Leading experts have stated that close to 85,000 museums around the globe will suffer from the COVID-19 pandemic.
During the occasion of International Museum Day on May 18, 2020, two studies done by UNESCO and the International Council of Museums (ICOM) confirm that museums have been especially affected by the COVID-19 pandemic, with nearly 90% of them – more than 85,000 institutions – having closed their doors for varying lengths of time during the crisis.
Furthermore, in Africa and the Small Island Developing States (SIDS), only five per cent of museums were able to offer online content to their audiences. Nearly 13% of museums around the world may never reopen.
As a result of the COVID-19 pandemic, across the world, most cultural institutions had been indefinitely closed (or at least with their services radically curtailed). These include libraries, archives, museums, film and television productions, theatre and orchestra performances, concert tours, zoos, as well as music- and arts-festivals.
Also art exhibitions, events and performances were cancelled or postponed.
To this end, many individuals across the sector have become temporarily or permanently out of contracts or employment. The two studies, involving member states and museum professionals, were aimed at assessing the impact of COVID-19 on museums and museum institutions.
They also aimed to find out how the sector had adapted to the pandemic and explore ways to support institutions in its aftermath.
The study conducted by ICOM highlights the fact that museums that have been deprived of their visitors will face a decrease in their income. Professions related to museums, their operations and their outreach could also be seriously affected.
“We are fully aware of and confident in the tenacity of museum professionals to meet the challenges posed by the COVID-19 pandemic,” said ICOM President Suay Aksoy.
“However, the museum field cannot survive on its own without the support of the public and private sectors. It is imperative to raise emergency relief funds and to put in place policies to protect professionals and self-employed workers on precarious contracts.”
Although, there are about 50 government owned museum stations across the country, and a large number of private, community and palace museums in various states of the federation, fully operational or in various stages of development, their impacts are hardly felt.
Museums are success stories in Europe and America.
They play a leading role in the success of the tourism of these countries, attracting millions of international and domestic visitors.
They showcase the best of their nation’s history and culture to the widest possible audiences and captivate visitors with objects that tell stories of the world.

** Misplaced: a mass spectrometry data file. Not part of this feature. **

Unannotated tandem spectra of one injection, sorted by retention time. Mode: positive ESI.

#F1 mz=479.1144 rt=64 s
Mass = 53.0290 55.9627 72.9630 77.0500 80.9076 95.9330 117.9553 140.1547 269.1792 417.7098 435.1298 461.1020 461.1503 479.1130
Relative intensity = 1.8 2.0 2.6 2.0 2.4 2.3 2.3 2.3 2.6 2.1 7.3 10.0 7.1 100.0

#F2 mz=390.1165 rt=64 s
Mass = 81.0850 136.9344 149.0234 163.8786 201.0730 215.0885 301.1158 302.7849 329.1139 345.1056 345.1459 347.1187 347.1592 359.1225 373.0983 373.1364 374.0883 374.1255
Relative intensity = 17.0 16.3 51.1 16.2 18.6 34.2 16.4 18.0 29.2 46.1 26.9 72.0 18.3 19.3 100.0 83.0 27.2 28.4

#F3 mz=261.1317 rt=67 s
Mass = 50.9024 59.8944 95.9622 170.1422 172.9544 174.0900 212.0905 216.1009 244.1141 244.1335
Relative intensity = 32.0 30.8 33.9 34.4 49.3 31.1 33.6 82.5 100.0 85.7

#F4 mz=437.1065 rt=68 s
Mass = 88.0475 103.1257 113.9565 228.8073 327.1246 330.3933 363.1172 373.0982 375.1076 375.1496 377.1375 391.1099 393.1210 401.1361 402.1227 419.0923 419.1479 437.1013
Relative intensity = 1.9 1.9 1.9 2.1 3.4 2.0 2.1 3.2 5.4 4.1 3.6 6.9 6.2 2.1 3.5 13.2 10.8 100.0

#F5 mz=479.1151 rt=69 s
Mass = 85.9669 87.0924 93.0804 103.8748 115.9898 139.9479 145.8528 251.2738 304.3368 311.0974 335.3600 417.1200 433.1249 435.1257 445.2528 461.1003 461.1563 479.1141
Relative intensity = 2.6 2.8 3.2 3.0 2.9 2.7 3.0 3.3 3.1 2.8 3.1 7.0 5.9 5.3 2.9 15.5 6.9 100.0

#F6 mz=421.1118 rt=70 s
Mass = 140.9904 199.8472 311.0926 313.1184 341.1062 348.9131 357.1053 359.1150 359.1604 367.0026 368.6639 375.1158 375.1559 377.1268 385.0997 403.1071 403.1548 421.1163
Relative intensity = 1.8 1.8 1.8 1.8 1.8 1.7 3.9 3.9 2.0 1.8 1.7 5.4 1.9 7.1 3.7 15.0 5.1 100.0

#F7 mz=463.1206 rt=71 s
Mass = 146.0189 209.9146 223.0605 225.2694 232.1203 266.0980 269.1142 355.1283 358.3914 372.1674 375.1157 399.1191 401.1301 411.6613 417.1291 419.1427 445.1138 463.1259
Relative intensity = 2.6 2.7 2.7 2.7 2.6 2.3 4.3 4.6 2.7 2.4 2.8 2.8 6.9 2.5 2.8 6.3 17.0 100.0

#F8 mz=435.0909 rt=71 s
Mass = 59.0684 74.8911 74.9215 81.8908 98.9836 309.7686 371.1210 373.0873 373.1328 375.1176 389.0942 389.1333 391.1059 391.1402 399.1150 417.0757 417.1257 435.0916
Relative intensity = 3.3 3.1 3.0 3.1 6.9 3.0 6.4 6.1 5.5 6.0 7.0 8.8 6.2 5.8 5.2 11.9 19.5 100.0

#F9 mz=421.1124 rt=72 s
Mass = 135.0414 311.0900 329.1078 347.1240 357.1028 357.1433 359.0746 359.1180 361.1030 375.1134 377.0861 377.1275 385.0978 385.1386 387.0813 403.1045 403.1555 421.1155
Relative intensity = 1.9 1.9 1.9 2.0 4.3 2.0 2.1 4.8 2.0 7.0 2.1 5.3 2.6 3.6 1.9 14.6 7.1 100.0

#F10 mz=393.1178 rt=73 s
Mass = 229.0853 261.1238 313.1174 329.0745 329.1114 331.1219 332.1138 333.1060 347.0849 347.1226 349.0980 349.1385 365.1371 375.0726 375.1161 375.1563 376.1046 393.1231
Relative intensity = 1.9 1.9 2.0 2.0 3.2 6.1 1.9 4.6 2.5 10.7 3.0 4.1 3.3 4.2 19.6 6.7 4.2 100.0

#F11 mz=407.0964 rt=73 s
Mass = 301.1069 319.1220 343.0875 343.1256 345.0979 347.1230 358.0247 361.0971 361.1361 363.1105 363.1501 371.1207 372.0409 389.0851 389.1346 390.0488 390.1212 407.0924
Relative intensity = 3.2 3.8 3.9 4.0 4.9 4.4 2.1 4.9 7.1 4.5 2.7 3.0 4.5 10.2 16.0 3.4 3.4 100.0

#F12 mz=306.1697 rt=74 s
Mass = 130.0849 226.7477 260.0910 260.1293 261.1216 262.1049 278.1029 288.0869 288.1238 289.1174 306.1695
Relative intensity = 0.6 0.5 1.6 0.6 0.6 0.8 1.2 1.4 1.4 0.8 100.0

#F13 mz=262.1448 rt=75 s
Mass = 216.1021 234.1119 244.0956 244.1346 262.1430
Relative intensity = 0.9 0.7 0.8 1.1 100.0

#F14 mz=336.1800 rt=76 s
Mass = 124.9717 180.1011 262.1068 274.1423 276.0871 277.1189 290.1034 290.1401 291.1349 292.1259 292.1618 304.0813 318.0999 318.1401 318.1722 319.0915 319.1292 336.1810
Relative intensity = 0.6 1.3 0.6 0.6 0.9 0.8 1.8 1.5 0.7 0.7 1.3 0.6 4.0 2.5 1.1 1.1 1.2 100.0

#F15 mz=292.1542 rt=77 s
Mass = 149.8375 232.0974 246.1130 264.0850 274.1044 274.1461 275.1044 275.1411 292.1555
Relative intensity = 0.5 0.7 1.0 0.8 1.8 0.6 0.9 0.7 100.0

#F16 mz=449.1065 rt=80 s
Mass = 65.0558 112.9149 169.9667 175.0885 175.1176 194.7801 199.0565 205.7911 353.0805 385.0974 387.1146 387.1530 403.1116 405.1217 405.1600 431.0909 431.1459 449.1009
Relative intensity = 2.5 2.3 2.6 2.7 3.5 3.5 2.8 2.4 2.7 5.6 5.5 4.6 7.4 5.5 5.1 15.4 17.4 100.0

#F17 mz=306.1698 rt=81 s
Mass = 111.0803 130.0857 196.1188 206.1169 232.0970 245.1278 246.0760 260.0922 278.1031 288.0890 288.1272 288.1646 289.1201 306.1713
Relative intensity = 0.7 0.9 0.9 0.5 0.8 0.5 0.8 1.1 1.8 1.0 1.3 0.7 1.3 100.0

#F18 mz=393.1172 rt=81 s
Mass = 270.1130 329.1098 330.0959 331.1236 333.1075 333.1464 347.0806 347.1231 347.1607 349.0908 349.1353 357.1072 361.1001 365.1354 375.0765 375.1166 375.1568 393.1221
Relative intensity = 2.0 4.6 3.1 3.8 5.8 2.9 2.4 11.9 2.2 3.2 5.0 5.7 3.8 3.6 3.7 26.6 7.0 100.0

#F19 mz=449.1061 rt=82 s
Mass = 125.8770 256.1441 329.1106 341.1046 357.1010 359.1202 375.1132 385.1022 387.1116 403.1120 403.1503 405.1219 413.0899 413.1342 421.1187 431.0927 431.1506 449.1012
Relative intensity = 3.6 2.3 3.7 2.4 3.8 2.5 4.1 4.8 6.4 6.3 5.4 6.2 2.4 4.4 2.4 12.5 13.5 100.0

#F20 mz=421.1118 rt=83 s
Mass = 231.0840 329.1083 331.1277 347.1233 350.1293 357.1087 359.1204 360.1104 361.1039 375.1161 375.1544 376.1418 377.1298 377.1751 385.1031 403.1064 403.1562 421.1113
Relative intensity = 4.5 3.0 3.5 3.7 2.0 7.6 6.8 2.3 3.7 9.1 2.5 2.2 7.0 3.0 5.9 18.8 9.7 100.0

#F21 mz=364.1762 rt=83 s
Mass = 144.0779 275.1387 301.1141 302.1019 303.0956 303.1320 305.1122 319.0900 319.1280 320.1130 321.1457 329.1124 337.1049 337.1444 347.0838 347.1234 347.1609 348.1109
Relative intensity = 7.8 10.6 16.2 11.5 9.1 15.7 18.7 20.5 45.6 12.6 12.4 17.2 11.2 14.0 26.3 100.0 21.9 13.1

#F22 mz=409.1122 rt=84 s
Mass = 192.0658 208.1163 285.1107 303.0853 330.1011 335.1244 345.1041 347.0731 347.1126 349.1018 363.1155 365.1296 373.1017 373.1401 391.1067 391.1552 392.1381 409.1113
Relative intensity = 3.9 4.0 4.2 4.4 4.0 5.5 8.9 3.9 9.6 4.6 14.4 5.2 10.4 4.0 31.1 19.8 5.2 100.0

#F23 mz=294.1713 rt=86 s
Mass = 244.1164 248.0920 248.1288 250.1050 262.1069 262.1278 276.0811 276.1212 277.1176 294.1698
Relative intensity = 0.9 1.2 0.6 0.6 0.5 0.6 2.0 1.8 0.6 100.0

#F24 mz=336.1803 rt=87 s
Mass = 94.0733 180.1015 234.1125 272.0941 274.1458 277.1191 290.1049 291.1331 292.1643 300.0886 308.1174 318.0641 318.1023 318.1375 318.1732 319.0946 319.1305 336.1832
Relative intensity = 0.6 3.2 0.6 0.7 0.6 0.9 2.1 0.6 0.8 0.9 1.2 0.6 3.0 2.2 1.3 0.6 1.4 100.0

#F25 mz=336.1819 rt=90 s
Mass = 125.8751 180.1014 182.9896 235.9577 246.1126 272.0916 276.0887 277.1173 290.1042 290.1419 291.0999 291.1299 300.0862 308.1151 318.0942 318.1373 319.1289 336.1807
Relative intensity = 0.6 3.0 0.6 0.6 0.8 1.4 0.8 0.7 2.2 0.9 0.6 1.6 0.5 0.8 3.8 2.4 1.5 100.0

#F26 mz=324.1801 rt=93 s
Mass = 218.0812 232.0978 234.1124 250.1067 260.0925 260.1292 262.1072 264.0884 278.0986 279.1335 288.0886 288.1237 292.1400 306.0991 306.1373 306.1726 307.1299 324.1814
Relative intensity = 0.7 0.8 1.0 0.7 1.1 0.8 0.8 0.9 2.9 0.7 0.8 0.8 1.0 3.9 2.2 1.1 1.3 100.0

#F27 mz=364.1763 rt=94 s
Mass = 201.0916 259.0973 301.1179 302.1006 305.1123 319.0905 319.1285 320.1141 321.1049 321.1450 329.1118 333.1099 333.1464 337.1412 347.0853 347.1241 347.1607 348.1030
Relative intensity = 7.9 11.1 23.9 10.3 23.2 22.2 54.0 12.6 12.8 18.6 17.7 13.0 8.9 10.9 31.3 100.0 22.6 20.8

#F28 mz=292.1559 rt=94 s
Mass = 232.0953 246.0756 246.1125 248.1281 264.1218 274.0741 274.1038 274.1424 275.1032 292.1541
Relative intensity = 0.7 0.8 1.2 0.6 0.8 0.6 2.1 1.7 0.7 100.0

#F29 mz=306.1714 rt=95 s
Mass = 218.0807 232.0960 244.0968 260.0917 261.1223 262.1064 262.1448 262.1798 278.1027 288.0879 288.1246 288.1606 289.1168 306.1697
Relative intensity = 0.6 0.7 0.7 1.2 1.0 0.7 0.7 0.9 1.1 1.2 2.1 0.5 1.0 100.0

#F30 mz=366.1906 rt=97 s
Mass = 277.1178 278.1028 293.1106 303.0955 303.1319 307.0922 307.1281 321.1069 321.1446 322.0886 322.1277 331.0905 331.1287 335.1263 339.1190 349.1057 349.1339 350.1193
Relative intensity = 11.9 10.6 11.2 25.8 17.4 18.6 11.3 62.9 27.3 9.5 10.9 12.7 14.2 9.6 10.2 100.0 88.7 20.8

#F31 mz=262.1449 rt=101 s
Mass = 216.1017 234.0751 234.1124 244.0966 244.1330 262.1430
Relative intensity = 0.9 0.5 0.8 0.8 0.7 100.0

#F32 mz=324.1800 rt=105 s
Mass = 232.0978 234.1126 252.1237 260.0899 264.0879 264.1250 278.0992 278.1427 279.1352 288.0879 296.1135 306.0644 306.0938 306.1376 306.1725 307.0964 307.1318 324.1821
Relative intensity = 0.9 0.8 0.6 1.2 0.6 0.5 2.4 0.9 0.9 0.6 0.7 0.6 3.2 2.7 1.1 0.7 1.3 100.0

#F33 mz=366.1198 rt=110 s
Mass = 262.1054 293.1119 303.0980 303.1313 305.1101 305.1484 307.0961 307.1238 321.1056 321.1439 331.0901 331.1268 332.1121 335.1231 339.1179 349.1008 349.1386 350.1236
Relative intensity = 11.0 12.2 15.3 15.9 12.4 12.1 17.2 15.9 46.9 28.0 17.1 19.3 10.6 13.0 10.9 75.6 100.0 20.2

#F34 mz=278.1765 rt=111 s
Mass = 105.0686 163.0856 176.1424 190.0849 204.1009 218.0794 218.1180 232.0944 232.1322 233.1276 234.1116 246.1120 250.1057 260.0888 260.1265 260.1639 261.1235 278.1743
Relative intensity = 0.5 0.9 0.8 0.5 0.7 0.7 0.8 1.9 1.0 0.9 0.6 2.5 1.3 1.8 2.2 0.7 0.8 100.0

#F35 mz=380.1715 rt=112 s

It is not surprising that museums in Europe and America now make millions of euros and dollars yearly, either through admission charges and or sales of books, pamphlets, paintings, casts and other souvenirs.
However, this boom has not translated into an increase in the visitor base nor is there a diversification of the traditional visitor profile (marked by high income and a high level of education).
Among crucial contents of tourism is museum-visiting culture and many states of the federation have facilities owned by the Federal Government and managed by the National Commission for Museums and Monuments (NNCM) that can attract visitors.
However, an inventory of Nigerian museums today will reveal a sad and painful treatment of the country’s historical monuments and heritage.
Among the priorities indicated by states in their responses to the UNESCO study are capacity building, social protection of museum staff, digitisation and inventorying of collections, development of online content, technical assistance and the equipment of conservation laboratories, all of which require the mobilisation of resources.
It should be noted that the number of museums worldwide has increased by almost 60 per cent since 2012 to some 95,000 institutions, according to the UNESCO study. This increase demonstrates the important place that the sector has taken in national cultural policies over the past decade.
Every May 18, since 1977, the global museum community has always celebrated the International Museum Day. This year, the celebration was marked in the most exceptional circumstances since its establishment.
According to Aksoy, “it seems like a strange time to celebrate, as thousands of museums remain closed and the uncertainty of what will happen in the coming months overwhelms our thoughts. Yet it is precisely now that we need to spread the message of the International Museum Day.”
This global celebration was created with a clear objective: to promote museums as an important means for the development of mutual understanding, cooperation and peace among peoples.
With the theme Museums for Equality: Diversity and Inclusion, “International Museum Day 2020 aims to become a rallying point for both museums and civil society in general, because this day is not only about museums: it is a celebration of every single person who makes them the places of wonder that they are.
It is about wide-eyed school children, passionate curators, art enthusiasts, and dedicated security people, occasional visitors. It is about our natural heritage and its outstanding biodiversity. It is about our common memory and the diversity that unites us in our differences,” said Aksoy.
“Museums play a fundamental role in the resilience of societies. We must help them cope with this crisis and keep them in touch with their audiences,” said UNESCO Director-General Audrey Azoulay. “This pandemic also reminds us that half of humanity does not have access to digital technologies. We must work to promote access to culture for everyone, especially the most vulnerable and isolated.”